This brief summarises the main lessons from four years of the UMFULA project – Uncertainty Reduction in Models for Understanding Development Applications. Led by the Grantham Research Institute, UMFULA has addressed questions of climate science, climate impacts and decision-making processes for adaptation in central and southern Africa.

UMFULA has produced case studies in Malawi and Tanzania focusing on managing water in a context of increasing demand for agricultural production and hydropower (the so-called water–energy–food nexus) under a changing climate. In Malawi research focused on the Lake Malawi Shire River Basin. Outflows from Lake Malawi into the Shire River are critical for hydropower and irrigation, and also for biodiversity. The Tanzania research focused on the Rufiji River Basin, a significant source of water for drinking, irrigation, livestock and hydropower.

Questions asked by UMFULA

  • How does the climate of central and southern Africa work? And how well do climate models represent the key processes responsible for climate?
  • How might the climate of central and southern Africa change in future decades out to ~2050 and how sure are we about the projected changes?
  • To what extent can decision-making approaches incorporate climate change uncertainties within investment decisions that cut across the water, energy and food sectors?
  • How does the political and institutional environment influence the usefulness and usability of climate information for adaptive decision-making?

Summary of results

  • Understanding the likely future characteristics of climate risk is a key component of adaptation and climate-resilient planning, but given future uncertainty it is important to design approaches that are strongly informed by local considerations and are robust to uncertainty, i.e. options that work reasonably well across a range of uncertain future climate (and other) conditions.
  • Choosing the right tools and approach for climate risk assessment and adaptation to suit the scale of the decision allows a suitable trade-off between robustness and resources required (time and expertise) for analysis.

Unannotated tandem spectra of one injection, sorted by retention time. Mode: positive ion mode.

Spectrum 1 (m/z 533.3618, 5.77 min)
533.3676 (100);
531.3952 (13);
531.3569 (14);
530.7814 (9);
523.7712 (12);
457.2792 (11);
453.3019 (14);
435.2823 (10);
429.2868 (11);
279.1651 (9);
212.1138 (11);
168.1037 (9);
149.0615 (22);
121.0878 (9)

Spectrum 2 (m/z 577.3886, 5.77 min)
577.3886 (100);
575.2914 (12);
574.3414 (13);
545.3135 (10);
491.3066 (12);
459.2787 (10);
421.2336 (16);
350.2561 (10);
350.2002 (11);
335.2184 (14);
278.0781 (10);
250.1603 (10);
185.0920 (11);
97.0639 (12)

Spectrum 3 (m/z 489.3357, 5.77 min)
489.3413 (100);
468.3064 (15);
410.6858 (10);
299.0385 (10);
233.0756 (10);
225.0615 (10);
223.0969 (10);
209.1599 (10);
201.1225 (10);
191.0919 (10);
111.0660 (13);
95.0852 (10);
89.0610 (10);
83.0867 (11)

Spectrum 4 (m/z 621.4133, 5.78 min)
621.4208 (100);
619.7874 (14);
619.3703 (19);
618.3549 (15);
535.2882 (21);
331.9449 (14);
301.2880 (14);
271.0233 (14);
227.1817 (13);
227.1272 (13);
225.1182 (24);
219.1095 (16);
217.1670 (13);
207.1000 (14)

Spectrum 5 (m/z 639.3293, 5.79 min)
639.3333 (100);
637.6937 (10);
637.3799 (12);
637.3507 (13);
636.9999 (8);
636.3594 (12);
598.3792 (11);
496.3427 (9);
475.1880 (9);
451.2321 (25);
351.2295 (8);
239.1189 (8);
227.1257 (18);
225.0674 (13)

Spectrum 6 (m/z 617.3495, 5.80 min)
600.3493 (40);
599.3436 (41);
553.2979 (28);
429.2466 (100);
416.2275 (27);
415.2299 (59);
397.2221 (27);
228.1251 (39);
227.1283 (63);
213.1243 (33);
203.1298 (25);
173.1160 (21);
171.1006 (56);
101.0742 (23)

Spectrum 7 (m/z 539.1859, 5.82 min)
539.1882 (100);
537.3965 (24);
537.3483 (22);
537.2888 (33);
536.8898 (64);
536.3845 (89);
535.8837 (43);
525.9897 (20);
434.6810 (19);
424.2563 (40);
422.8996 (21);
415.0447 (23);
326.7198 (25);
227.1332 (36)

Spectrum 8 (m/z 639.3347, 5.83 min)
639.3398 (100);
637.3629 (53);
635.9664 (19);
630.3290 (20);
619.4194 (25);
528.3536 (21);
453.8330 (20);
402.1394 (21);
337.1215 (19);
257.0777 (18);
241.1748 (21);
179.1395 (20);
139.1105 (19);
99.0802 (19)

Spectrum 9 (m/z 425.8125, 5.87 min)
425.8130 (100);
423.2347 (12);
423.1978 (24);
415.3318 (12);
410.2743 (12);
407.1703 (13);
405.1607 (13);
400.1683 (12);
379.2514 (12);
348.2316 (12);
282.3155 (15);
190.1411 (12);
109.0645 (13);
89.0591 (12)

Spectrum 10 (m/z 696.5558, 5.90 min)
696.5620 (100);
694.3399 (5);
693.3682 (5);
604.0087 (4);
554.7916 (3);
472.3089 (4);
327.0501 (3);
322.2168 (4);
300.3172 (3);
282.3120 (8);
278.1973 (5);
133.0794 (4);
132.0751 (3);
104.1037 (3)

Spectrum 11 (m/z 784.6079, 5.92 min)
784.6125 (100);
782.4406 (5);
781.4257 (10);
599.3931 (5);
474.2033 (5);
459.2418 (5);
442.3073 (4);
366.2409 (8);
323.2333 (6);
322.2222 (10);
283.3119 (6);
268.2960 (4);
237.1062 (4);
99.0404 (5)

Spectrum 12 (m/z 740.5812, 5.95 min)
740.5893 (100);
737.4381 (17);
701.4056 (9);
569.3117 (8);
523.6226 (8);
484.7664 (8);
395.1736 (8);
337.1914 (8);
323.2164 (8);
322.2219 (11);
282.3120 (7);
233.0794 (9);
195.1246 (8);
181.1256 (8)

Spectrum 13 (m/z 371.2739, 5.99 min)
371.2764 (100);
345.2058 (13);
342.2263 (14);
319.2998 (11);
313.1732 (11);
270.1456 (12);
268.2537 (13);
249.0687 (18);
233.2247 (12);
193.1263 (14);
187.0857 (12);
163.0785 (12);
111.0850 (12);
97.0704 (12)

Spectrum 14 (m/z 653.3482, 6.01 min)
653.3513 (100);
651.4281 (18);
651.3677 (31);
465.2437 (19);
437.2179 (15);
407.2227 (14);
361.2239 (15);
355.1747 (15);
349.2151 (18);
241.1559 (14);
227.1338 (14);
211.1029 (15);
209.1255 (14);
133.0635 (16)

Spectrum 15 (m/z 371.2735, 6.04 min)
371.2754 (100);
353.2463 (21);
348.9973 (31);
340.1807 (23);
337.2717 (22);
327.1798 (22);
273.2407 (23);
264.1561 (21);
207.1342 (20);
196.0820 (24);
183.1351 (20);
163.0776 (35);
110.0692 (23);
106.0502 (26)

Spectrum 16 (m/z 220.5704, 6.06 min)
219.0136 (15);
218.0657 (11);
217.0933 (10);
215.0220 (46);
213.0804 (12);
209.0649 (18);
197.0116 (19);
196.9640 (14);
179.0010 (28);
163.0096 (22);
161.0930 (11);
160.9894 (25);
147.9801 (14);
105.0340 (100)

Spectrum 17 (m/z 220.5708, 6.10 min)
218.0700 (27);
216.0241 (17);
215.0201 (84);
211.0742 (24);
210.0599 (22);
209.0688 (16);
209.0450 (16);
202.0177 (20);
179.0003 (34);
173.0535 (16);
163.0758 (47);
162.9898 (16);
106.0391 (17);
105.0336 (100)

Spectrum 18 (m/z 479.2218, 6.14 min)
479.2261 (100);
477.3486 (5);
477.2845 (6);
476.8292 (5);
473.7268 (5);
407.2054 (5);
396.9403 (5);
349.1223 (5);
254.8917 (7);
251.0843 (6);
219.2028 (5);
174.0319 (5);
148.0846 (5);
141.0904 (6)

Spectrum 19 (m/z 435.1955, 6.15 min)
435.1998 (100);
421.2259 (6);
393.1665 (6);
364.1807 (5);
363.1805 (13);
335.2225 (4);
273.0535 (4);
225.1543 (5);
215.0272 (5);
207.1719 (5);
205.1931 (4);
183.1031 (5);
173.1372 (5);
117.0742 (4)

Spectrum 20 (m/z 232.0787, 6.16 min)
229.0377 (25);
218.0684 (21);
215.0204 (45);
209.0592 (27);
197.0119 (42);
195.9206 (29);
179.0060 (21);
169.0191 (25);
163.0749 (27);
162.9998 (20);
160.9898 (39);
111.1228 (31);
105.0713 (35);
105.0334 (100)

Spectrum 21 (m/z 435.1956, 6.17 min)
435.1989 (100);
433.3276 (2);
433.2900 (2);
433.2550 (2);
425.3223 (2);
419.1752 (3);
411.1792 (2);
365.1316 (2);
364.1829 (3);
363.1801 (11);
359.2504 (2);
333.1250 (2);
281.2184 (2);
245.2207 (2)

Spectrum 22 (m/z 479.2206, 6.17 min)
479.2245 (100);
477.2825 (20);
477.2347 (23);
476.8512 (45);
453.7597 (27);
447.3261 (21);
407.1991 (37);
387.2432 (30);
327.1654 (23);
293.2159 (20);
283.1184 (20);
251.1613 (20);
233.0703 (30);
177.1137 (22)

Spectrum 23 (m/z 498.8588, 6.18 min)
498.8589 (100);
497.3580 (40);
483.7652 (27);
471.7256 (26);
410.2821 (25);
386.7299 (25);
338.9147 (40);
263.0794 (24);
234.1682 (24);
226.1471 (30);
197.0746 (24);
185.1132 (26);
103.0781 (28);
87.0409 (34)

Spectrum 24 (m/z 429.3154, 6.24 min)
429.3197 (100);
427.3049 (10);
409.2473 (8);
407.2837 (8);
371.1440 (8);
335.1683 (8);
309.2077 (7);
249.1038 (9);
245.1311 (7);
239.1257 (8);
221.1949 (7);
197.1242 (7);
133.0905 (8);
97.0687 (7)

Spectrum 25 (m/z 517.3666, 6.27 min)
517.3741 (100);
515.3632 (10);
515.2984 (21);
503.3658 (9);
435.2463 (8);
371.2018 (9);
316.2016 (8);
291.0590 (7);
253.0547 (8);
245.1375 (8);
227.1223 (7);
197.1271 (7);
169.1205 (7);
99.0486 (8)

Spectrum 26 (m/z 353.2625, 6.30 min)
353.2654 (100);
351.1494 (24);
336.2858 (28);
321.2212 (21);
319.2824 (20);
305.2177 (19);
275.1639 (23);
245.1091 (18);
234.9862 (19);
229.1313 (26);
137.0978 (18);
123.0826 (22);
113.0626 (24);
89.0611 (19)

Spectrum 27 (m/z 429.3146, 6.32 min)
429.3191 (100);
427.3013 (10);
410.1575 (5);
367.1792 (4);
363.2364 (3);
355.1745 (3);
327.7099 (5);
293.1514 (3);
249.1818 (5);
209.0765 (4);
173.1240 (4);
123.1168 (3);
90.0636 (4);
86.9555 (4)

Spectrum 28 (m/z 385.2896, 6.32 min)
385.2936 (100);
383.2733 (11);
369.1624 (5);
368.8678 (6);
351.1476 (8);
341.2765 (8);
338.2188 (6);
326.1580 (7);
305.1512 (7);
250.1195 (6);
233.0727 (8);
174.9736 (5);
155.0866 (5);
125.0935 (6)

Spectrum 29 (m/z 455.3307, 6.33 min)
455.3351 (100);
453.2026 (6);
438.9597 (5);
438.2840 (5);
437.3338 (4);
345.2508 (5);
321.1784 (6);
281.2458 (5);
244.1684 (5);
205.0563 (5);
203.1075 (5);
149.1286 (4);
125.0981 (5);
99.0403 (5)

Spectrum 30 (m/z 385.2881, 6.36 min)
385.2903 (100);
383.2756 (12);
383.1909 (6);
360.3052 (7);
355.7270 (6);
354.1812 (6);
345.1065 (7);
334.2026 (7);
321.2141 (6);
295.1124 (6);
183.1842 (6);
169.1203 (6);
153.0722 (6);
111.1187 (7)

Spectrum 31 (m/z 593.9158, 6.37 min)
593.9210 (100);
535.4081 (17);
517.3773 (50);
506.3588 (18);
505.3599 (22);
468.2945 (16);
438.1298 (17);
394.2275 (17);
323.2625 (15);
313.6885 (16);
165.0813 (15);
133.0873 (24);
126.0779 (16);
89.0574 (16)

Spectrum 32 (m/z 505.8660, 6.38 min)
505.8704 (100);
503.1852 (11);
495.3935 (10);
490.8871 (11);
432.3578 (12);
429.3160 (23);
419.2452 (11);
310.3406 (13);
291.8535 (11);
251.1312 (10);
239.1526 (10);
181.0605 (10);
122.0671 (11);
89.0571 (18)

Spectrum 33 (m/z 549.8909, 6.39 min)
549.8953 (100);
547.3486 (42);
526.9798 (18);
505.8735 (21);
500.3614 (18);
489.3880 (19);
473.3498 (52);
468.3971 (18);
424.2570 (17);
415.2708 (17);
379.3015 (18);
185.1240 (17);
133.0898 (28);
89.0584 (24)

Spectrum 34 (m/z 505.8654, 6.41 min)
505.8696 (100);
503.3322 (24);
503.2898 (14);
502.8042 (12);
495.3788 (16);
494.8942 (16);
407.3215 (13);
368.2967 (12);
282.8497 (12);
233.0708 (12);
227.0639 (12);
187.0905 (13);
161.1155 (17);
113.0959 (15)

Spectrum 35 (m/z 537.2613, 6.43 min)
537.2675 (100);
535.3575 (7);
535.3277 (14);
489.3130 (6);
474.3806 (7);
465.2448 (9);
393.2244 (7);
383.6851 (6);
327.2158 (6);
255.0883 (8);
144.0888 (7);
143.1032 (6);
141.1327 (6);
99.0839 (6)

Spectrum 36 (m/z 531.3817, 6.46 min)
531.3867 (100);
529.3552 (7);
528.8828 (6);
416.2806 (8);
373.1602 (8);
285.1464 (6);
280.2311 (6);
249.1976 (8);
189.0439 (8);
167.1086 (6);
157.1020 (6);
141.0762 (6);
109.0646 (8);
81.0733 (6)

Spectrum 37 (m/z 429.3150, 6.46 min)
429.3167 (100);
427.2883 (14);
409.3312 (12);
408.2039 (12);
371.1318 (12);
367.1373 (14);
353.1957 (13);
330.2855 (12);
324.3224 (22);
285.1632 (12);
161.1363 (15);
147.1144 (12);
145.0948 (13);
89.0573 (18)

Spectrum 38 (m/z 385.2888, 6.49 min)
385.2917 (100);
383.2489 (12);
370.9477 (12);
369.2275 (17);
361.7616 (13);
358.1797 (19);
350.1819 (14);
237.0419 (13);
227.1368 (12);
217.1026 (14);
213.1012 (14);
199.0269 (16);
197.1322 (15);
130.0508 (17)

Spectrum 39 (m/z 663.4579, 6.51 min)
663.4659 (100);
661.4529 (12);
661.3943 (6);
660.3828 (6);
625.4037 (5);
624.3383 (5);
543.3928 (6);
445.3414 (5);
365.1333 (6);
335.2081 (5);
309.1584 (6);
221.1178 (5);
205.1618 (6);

• In the medium term, policy decisions require careful cross-sectoral planning, particularly in cases involving large investments, long life-times and irreversibility, where there is a strong argument for assessing resilience to future climate change (for example around water, energy and food in Malawi and Tanzania).
  • The process of co-production of knowledge by researchers and wider stakeholders contributes to building societal and institutional capacity to factor climate risks into long-term planning. It also builds the capacity of researchers to better understand real world decision contexts in which climate change is one of many important factors.

UMFULA is funded by the UK’s Department for International Development (DfID) and Natural Environment Research Council (NERC) and is implemented by five consortia and a Coordination, Capacity and Knowledge Exchange Unit (CCKE).

Please cite this document as follows: UMFULA (2019) The current and future climate of central and southern Africa: What we have learnt and what it means for decision-making in Malawi and Tanzania. Future Climate For Africa Programme, Cape Town.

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